But there are two biggest twists yet to come. The first happens right at the open, as Bernard and Dolores continue their enigmatic, philosophical conversations. “I’m not sure the choice is mine,” he opines, as he reflects on an unnamed dilemma looming on the horizon. “No, he didn’t say that,” she suddenly interrupts. “He said ‘I’m not sure what choice to make’.”
It’s an about-turn that matches the Maeve reveal, as it quickly emerges that Dolores, not Bernard, is the one hosting these conversations – after Season 1 revealed their chats to be taking place in a different time period, it was only a case of waiting to see what re-contextualising Season 2 would offer to spin our heads once more. Specifically, it’s that she’s been performing tests on Bernard over and over to check for “fidelity”. That not only means she can order him to “freeze all motor functions” and it works (poor Bernard just can’t catch a break when it comes to his motor functions), but it also means that Bernard is, like Jim Delos from a couple of episodes ago, officially some kind of robo-clone of Arnold.
Does that mean that Dolores has created her own version of Arnold and is trying to bring him back? Or does that mean Dolores is undergoing some kind of reprogramming of Bernard, and this accounted for the weeks of memory he can’t recall? Or, given her ability to tell him to freeze, is Robert Ford somehow inside the body of Dolores and using her to carry out the Arnold cloning process that he started years ago?
Why would Robert Ford have anything to do with it? That’s the episode’s second twist, which comes right at the end. With Elsie and Bernard trying to debug the Delos system, they realise that the Cradle (the digital network that connects all the hosts and generates each story variation) is improvising and defending itself from every Delos company hack. To try and find out where that code is coming from, Bernard convinces her to take out his brain (a little black ball – not a red one, as we’ve seen him handling before) and insert it into the mainframe. The result sends him on a Being John Malkovich-like trip into a virtual version of Westworld, even taking the train into town. When he arrives at the Sweetwater bar, who should he see playing the piano? Why, Robert Ford himself, who greets his old friend with a smile.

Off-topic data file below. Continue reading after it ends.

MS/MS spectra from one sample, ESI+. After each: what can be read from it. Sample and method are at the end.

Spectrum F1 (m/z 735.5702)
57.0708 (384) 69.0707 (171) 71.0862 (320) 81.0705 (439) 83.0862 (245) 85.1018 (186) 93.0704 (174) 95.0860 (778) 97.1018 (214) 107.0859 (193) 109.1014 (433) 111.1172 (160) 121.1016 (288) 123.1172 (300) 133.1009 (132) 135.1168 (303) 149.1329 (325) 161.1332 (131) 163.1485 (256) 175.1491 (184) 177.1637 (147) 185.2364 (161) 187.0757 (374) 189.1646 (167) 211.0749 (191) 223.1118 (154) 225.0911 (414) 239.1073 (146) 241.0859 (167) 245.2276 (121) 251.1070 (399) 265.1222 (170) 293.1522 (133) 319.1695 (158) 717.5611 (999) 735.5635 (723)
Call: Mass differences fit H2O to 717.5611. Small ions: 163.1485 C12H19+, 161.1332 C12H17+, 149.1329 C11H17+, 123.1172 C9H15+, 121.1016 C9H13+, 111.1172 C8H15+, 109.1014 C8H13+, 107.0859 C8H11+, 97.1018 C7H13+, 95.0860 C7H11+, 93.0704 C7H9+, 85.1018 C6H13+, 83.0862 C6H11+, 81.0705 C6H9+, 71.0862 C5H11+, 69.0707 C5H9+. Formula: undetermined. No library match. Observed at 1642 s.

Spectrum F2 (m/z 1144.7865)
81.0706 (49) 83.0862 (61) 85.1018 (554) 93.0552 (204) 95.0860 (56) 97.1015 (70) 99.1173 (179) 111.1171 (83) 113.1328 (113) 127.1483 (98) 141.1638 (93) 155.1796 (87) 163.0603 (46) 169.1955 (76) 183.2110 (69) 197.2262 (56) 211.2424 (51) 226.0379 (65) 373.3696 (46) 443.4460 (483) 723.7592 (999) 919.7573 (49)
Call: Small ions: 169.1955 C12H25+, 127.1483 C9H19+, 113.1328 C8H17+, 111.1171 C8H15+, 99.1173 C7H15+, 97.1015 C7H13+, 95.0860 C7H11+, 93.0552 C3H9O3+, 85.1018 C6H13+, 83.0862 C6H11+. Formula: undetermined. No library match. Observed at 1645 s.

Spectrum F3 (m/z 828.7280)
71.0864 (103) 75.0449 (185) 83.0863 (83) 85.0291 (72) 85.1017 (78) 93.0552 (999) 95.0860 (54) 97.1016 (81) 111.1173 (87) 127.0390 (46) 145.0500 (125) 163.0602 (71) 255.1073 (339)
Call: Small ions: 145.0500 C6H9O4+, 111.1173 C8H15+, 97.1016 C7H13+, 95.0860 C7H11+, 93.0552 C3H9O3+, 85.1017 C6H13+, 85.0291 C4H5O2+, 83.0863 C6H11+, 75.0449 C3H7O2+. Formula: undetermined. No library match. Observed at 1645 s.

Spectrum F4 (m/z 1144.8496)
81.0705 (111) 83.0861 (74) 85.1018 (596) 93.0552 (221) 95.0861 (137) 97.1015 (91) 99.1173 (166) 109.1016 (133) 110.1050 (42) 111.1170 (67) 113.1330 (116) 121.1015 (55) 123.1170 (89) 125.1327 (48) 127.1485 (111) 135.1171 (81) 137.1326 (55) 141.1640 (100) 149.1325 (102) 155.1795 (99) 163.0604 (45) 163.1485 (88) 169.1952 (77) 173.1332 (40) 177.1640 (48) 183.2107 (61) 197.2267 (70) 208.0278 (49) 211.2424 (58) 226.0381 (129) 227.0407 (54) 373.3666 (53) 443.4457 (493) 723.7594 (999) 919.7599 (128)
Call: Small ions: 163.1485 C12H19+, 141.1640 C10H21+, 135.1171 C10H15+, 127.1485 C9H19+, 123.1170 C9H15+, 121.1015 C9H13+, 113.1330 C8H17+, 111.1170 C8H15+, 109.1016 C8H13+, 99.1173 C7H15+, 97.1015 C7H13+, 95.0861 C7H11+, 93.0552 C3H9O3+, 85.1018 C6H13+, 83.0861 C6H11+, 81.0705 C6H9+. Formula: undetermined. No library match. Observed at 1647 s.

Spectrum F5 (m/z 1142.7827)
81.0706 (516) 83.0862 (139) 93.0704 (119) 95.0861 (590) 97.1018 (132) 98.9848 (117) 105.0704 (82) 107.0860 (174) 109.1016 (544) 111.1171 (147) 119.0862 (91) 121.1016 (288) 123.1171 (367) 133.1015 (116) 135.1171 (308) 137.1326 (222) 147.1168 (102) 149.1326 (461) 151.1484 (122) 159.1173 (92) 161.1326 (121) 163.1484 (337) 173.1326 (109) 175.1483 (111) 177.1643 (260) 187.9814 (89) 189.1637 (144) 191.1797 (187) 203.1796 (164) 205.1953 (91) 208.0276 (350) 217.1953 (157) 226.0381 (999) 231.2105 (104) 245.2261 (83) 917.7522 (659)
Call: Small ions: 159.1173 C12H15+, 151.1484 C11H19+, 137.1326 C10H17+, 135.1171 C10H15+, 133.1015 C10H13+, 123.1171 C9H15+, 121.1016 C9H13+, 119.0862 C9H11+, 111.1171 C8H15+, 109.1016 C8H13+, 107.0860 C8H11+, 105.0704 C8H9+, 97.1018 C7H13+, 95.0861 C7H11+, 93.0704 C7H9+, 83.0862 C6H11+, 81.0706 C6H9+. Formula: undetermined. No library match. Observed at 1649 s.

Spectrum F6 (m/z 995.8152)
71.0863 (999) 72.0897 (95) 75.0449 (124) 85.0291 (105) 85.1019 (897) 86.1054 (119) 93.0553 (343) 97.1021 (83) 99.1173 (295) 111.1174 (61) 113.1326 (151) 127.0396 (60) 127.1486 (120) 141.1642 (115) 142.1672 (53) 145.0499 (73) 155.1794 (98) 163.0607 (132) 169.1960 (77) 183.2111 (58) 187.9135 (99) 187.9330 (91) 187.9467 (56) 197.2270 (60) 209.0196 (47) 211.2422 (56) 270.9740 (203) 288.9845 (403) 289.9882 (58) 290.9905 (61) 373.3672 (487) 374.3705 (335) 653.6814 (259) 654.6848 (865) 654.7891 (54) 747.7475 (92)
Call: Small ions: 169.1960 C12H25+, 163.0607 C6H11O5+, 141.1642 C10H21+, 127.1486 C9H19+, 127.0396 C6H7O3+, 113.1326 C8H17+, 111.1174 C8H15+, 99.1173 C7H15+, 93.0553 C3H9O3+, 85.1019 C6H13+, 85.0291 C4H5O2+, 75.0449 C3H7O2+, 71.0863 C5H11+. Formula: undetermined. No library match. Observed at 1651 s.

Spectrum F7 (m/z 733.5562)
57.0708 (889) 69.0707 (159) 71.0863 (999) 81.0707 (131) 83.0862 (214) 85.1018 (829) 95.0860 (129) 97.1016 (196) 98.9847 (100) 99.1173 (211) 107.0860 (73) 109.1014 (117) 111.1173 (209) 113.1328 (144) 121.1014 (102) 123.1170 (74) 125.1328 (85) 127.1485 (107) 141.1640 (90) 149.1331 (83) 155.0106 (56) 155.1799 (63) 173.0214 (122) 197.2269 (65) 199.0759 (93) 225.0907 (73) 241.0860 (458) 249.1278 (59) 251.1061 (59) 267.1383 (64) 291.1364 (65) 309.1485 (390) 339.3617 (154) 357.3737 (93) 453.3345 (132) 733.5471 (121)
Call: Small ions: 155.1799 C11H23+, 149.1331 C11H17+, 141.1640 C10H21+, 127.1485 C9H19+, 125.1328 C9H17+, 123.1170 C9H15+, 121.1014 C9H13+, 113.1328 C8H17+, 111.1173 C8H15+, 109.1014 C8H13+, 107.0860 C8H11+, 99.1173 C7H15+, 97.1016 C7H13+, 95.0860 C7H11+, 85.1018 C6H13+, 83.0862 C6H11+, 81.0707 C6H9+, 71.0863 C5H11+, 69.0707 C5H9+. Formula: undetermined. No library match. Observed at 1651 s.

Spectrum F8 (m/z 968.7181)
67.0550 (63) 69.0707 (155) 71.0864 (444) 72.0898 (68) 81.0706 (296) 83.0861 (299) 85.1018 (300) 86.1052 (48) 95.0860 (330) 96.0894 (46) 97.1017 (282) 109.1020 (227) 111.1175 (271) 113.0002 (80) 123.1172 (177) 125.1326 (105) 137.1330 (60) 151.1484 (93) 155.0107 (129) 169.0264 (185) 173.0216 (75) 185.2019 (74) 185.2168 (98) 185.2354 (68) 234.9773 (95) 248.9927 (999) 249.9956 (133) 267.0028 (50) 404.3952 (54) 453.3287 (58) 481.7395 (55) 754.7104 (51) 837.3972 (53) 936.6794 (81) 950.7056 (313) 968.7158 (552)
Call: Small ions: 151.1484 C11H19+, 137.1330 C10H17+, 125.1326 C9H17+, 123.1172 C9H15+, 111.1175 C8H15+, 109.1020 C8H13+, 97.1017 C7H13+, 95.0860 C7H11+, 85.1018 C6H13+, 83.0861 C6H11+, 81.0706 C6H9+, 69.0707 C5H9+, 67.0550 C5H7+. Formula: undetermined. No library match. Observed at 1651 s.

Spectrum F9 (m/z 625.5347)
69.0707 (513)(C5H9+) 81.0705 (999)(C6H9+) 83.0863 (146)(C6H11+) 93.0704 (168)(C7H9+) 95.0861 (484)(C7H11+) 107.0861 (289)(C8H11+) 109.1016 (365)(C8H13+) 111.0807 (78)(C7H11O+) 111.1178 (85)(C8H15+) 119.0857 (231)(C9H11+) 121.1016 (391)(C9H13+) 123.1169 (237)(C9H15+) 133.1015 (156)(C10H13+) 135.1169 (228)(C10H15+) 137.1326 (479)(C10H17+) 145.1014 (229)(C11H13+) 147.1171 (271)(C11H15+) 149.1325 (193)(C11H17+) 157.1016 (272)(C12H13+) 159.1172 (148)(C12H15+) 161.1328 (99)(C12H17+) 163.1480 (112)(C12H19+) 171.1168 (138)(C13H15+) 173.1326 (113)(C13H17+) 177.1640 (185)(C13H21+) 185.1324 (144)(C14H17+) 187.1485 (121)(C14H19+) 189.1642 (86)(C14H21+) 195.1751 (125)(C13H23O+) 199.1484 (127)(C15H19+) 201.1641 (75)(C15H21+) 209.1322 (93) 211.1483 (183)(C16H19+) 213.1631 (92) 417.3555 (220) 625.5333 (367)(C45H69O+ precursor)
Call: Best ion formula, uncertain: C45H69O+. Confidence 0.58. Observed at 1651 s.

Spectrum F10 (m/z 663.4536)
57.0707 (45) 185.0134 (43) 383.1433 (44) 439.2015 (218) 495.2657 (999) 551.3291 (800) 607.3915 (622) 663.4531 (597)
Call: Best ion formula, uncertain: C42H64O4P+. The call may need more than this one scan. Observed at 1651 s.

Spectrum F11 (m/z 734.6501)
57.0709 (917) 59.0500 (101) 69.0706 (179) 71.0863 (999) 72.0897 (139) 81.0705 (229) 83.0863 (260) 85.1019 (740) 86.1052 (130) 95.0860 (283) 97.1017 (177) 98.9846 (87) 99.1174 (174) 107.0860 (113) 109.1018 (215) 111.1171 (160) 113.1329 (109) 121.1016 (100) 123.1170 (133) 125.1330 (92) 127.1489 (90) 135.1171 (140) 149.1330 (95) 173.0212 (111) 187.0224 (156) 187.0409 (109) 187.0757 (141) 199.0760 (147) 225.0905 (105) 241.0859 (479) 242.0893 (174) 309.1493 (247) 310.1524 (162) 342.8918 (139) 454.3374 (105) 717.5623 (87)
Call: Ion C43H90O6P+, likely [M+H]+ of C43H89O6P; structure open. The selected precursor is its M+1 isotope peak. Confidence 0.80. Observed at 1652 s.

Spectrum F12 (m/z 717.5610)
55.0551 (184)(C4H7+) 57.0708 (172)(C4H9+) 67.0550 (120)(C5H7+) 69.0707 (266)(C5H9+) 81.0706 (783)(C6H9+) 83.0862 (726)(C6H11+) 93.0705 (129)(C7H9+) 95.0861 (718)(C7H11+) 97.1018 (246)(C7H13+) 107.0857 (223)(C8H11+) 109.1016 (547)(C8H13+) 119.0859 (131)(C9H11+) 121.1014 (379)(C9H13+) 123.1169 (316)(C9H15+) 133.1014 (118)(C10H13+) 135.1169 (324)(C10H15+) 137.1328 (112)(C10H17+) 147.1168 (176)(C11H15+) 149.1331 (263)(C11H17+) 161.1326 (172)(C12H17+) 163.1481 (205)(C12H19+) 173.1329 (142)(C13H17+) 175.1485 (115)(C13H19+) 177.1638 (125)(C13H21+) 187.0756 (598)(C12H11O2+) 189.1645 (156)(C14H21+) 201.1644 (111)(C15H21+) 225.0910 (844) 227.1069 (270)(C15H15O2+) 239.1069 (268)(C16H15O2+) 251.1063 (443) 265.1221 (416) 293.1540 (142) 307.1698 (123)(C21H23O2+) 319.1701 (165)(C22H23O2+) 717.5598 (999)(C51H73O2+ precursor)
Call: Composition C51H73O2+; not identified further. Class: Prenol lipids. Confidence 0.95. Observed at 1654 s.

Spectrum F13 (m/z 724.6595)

Ford, as we saw in Season 1, was most certainly shot dead by Dolores. Which means that his mind, or at least a digital copy of it, seems to be floating around the ether of Delos mainframe. Is that the red ball that Bernard secretly uploaded during his memory blackout? Was he programmed by Robert to either insert his digital mind into the gigantic computer? Or did he create a clone copy of Robert, upload his mind there, and Ford is now playing merry havoc out of sight?
The questions are endless, not least because it’s still not entirely clear when all of these sequences have been taking place – and, indeed, where they have been taking place, either in the real world or the virtual world inside the Cradle. It’s a conundrum that opens up Westworld’s horizons even further than expected, throwing everything into potential doubt and taking the existential debates about consciousness that the show thrives upon to new heights. It also means that we’re still not sure who’s a host and who’s not – as well as Arnold and Jim Delos, the sudden dose of uncertainty injected into proceedings means that everyone from Ford and The Man in Black still can’t be ruled out as robo-clones (the latter being a particular favourite theory of ours). Hell, even William’s daughter could be, if Ford was planning to torment the old guy.
The result is an episode that’s a little to busy to truly stun, but one that puts HBO’s sci-fi firmly back on track to surprise us all in the coming episodes – news that will be welcomed by those who have been disappointed by the sophomore run’s more straightforward serving of violent retribution. Hello, old friend, indeed.
Westworld Season 2 airs in the UK at 2am on Mondays on Sky Atlantic, and is available on-demand after that simulcast. Don’t have Sky? You can also stream Westworld legally on NOW TV, which gives live and on-demand streaming access to Sky’s main TV channels, including FOX UK (Legion) and Sky Atlantic (Billions), for £7.99 a month – with no contract and a 7-day free trial.